There are many people who encounter abnormal sleeping conditions and one that may not be highlighted much but is prevalent is known as Sudden Awakening. This syndrome is sometime referred to as night terror because suffers are often wake up suddenly during sleep and this may be accompanied by a feeling of terror and gasping. Usually after such an episode, a person will normally be able to regain composure and get back sleep again. Sudden awakening usually happens during periods when a period when there is no rapid eye movement and little or no dreaming is going on. Majority of those who are affected by this syndrome do not remember the awakening episodes because they are quite intense and the subject is not aware of their surroundings.
It is not uncommon for sleeping disorder patients to experience nocturnal awakenings. Sleep apnea sufferers for instance have restricted breathing during sleeping hours and these lapses may cause the body to react by sudden awakening.
There are different stages of sleep and in normal case it is necessary for an individual to go through them without any interruptions. Many bodily and mental functions are dependent on sufficient uninterrupted sleep in order to ensure the overall optimal bodily functions. Majority of recorded cases for this condition occur in children ranging from the ages of two to six. However, this is not to say that it cannot happen to people of other ages.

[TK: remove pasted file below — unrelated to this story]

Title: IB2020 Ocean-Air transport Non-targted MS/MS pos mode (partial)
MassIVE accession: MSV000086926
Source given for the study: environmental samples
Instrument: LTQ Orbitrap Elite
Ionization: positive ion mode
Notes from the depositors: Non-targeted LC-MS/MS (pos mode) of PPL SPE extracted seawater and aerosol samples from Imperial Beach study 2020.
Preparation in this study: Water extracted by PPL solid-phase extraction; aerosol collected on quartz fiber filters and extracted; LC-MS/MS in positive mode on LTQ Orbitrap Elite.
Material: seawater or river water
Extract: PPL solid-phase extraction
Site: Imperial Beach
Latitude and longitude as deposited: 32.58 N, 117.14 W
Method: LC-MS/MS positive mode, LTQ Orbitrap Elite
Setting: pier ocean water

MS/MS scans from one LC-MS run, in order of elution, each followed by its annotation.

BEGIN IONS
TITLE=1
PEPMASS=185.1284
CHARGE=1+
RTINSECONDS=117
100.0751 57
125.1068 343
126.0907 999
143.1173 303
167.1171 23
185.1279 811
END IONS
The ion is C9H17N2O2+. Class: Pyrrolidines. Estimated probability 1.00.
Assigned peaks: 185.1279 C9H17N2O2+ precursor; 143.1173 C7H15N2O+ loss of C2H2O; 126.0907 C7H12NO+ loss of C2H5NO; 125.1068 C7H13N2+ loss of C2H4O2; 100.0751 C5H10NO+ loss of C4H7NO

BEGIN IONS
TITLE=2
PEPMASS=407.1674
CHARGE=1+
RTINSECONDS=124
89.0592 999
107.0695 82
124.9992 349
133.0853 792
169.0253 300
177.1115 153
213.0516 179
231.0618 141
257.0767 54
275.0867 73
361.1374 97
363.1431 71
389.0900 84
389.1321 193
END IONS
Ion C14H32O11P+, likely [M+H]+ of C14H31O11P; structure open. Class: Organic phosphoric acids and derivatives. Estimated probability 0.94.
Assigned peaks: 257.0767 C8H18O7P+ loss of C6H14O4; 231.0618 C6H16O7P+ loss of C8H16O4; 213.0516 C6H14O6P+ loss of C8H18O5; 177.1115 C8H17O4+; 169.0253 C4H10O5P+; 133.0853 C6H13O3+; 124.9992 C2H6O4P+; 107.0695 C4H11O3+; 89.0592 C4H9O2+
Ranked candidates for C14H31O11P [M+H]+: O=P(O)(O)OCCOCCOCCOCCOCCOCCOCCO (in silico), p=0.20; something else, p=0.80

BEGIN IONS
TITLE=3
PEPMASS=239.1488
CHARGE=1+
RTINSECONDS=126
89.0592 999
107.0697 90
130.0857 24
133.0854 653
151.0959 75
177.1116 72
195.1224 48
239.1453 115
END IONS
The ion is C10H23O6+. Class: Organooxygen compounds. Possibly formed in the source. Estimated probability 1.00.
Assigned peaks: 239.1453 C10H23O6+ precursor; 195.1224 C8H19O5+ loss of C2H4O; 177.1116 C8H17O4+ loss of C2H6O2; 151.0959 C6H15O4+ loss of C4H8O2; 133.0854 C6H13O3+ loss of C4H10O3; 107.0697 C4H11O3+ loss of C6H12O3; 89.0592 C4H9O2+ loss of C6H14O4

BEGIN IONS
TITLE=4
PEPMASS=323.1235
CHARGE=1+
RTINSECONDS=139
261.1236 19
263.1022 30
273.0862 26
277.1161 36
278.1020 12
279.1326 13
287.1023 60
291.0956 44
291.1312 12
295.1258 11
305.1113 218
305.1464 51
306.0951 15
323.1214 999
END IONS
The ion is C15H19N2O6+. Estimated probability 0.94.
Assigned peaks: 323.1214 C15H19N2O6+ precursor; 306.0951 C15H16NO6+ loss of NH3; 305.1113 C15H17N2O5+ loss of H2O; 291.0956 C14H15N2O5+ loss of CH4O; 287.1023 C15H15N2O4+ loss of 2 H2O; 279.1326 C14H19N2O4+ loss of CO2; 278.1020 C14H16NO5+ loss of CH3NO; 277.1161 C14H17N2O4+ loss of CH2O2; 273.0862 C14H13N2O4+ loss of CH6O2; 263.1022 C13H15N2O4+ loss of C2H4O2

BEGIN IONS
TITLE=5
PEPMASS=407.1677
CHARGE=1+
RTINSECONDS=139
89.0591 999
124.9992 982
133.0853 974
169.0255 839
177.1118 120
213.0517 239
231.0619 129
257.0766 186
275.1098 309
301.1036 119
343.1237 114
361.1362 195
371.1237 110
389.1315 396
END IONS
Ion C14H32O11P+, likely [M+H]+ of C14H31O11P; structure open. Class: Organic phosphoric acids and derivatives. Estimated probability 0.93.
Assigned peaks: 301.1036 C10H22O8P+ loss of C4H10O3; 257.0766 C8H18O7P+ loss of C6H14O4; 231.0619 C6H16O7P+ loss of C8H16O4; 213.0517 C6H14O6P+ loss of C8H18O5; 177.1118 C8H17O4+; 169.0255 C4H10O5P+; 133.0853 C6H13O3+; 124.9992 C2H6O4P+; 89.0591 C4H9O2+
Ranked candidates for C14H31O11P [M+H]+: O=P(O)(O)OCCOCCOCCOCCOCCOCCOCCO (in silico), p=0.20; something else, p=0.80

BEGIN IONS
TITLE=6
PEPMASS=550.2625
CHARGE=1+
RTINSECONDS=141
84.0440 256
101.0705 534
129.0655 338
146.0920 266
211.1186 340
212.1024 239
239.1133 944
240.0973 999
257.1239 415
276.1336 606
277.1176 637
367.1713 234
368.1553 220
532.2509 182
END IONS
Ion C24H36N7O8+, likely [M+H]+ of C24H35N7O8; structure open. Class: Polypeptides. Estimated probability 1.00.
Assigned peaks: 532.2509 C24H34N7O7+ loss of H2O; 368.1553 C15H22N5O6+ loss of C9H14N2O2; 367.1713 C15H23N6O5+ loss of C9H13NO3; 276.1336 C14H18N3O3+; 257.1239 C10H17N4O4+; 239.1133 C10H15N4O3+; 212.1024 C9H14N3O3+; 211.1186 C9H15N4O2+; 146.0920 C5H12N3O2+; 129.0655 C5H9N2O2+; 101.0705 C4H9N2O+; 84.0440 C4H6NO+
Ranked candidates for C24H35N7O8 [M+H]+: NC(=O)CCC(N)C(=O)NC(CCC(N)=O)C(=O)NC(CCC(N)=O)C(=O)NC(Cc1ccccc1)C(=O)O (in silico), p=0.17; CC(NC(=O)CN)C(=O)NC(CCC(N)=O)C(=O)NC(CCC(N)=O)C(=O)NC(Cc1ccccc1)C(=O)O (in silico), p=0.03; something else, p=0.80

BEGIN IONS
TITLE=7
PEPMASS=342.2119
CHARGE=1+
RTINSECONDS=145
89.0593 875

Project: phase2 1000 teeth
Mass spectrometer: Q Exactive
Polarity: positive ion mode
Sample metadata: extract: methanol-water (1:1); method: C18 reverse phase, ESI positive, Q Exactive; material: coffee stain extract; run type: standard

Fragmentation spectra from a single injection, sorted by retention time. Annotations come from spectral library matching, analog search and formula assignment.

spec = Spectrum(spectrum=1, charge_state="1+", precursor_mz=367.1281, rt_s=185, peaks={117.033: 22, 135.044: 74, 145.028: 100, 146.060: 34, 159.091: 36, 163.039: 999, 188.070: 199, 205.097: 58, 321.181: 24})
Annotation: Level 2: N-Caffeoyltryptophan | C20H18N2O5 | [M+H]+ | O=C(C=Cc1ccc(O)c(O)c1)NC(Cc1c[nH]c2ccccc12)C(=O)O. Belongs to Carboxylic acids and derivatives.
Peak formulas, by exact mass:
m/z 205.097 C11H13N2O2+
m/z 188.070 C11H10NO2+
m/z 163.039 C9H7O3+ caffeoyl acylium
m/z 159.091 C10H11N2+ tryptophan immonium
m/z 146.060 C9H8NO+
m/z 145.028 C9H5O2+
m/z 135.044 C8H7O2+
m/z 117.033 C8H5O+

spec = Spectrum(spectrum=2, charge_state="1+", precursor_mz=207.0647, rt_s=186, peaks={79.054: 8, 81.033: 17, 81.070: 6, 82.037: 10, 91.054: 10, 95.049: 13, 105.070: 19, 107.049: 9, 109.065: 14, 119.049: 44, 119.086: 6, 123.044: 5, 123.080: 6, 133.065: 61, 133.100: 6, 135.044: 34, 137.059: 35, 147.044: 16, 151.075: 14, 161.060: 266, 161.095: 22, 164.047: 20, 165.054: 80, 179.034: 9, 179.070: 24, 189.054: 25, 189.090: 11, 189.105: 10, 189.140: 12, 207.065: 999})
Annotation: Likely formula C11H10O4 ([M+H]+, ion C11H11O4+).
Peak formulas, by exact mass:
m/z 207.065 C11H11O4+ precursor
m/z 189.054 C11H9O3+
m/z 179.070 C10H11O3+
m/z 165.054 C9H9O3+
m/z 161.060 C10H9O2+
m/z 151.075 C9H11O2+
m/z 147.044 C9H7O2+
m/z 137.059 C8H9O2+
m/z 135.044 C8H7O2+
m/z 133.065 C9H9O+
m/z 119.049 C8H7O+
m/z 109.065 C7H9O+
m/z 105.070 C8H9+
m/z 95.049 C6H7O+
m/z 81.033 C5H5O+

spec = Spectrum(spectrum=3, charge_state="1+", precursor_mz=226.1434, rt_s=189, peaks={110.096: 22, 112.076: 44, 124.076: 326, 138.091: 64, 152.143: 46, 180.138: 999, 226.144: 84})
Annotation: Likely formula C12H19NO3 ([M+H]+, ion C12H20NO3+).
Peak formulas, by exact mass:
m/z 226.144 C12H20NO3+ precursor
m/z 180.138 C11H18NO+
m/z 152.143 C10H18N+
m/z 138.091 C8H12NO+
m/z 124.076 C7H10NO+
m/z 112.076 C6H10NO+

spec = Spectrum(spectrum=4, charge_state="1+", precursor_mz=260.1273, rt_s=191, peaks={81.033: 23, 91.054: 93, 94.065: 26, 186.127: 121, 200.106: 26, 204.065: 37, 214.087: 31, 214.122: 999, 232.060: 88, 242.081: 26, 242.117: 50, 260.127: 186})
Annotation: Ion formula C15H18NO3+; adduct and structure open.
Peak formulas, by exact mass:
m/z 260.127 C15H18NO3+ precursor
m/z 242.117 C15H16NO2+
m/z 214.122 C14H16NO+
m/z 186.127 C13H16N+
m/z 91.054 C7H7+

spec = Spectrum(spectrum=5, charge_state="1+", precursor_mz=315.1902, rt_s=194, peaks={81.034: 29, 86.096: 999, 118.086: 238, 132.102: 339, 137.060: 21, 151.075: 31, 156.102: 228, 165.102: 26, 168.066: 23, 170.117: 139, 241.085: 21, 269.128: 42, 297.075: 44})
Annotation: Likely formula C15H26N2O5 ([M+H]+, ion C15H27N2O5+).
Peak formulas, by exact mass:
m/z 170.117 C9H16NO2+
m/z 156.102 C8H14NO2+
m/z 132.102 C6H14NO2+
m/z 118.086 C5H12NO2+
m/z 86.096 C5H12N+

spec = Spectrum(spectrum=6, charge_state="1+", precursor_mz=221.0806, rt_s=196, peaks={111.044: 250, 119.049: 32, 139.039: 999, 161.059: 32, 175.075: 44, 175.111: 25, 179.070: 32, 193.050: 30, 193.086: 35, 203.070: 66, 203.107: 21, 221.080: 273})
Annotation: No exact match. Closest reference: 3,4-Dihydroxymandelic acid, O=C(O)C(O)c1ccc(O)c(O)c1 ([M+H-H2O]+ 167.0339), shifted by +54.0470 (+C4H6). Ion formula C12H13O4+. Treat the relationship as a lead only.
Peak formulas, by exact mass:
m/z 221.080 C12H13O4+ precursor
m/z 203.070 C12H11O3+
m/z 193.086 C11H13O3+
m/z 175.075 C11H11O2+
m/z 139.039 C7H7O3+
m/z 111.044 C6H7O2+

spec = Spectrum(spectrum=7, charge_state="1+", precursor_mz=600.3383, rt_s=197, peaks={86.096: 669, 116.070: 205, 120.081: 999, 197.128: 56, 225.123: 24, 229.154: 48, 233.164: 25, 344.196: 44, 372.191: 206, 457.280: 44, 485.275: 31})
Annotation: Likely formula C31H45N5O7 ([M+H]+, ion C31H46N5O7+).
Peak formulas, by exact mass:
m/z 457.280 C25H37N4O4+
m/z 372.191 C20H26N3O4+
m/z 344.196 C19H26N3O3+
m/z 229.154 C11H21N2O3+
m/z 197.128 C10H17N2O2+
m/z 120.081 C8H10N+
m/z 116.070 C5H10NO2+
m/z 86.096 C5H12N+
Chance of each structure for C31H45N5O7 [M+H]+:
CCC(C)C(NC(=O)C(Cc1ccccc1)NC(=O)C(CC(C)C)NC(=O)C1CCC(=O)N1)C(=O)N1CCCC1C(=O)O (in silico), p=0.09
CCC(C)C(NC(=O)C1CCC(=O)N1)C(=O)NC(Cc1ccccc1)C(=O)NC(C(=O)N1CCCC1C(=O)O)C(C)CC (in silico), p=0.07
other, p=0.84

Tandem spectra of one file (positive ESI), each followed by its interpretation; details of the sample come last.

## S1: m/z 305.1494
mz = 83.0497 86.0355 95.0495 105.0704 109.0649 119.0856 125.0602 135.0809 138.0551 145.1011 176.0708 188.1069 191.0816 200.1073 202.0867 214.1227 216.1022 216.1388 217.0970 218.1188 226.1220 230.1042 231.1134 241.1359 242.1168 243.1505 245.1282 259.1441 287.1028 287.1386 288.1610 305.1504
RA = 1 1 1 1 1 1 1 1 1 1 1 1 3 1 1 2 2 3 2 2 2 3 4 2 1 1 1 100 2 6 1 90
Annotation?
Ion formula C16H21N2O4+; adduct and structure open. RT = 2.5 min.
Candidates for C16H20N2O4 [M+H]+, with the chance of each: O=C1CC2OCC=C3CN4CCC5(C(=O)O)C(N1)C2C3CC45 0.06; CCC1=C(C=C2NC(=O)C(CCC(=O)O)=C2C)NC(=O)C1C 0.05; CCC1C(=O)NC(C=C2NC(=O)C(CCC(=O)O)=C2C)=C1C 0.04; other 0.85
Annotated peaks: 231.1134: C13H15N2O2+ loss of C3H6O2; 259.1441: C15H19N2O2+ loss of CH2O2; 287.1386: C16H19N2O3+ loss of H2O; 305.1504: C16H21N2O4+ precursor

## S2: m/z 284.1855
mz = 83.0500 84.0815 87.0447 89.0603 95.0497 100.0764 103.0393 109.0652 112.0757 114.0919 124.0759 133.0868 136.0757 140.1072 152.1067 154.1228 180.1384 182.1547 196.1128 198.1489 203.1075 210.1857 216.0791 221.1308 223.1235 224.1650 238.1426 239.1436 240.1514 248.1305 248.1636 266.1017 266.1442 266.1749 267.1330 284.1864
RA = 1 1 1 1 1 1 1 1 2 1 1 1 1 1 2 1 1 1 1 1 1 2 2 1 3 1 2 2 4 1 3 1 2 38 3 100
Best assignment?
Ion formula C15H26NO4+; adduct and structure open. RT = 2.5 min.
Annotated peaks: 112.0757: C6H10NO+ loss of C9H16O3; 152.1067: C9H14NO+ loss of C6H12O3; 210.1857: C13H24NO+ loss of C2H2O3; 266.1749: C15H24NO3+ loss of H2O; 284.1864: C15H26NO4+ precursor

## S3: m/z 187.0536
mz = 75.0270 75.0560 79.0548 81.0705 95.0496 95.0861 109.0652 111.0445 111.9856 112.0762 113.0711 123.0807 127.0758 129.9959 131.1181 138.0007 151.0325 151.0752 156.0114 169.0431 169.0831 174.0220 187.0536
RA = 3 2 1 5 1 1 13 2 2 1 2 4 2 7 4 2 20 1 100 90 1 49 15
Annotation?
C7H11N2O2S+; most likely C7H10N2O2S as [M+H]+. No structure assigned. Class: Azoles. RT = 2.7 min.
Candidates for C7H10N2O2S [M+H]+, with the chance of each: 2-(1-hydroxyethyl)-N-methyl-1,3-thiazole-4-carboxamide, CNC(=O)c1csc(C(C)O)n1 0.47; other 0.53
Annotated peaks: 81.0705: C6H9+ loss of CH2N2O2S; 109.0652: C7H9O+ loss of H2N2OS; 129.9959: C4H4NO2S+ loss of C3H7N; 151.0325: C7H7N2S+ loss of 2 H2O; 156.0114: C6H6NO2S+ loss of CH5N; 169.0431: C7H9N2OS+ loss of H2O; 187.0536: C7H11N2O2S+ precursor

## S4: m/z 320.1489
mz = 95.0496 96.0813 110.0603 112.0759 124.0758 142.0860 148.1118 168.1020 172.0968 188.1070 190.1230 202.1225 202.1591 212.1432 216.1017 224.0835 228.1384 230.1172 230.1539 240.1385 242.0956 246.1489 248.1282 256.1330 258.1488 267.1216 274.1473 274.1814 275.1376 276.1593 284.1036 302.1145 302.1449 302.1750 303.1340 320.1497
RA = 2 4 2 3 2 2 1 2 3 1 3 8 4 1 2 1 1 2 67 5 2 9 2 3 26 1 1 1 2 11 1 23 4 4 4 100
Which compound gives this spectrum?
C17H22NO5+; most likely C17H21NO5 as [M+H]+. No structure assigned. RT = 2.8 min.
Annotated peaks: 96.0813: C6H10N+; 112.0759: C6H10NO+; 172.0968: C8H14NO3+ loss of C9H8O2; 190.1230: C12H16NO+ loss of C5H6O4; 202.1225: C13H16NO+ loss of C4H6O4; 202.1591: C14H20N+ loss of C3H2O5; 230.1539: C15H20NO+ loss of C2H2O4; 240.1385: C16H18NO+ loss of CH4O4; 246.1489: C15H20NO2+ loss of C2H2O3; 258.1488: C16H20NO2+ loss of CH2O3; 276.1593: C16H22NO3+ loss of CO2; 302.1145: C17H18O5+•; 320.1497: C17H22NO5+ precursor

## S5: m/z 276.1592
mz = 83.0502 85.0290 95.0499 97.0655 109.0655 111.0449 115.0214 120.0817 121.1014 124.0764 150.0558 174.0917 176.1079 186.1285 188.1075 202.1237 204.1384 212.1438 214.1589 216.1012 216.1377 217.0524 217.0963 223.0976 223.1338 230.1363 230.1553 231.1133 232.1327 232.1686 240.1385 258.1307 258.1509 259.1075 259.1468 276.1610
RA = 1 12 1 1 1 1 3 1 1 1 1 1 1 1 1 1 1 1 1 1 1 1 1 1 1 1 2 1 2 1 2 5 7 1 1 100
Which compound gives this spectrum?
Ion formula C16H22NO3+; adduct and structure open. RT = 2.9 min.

In some instances, the symptoms of this condition will appear for several weeks and thereafter disappear. The symptoms often vary from one individual to another and in severe cases; a sufferer may even have some hallucinations after awakening hence the adoption of the name night terrors. There are numerous factors that can cause one of this night episodes and many studies have pointed to sleep apnea and emotional distress as one of the major triggers of night awakenings. For instance it is common in children who have undergone a certain degree of trauma or those who have a physiological condition. Certain studies have also linked the condition to genetics therefore underlining the fact that it may be passed on form parents to their children.
Although this condition occurs both in old and young people, causes and effects of the syndrome are usually divergent. It is for this reason that the medication that is administered is normally different. The most common way of managing sudden awakenings is through psychotherapy or prescription medicine. Sometimes both may be administered concurrently. Having a sleep schedule is important for sufferer and in some cases it has been suggested that it would be advisable for a person to physically woken up just before an awakening episode begins. This is said to reduce stress that may accompany the episode.
Adults who experience this disorder are often known to have underlying issues such as depression or having gone through abusive situations, and may need more specialized treatment because of the multiplicity of the factors involved in their form of the condition. The reason that a person with this disorder is advised to seek specialized help is because the condition may be a direct cause of another ailment, therefore a thorough assessment of a person’s medical state is required. Medical follow ups are also necessary so as to try and track the pattern of the conditions and find out whether the situation is getting better or worse.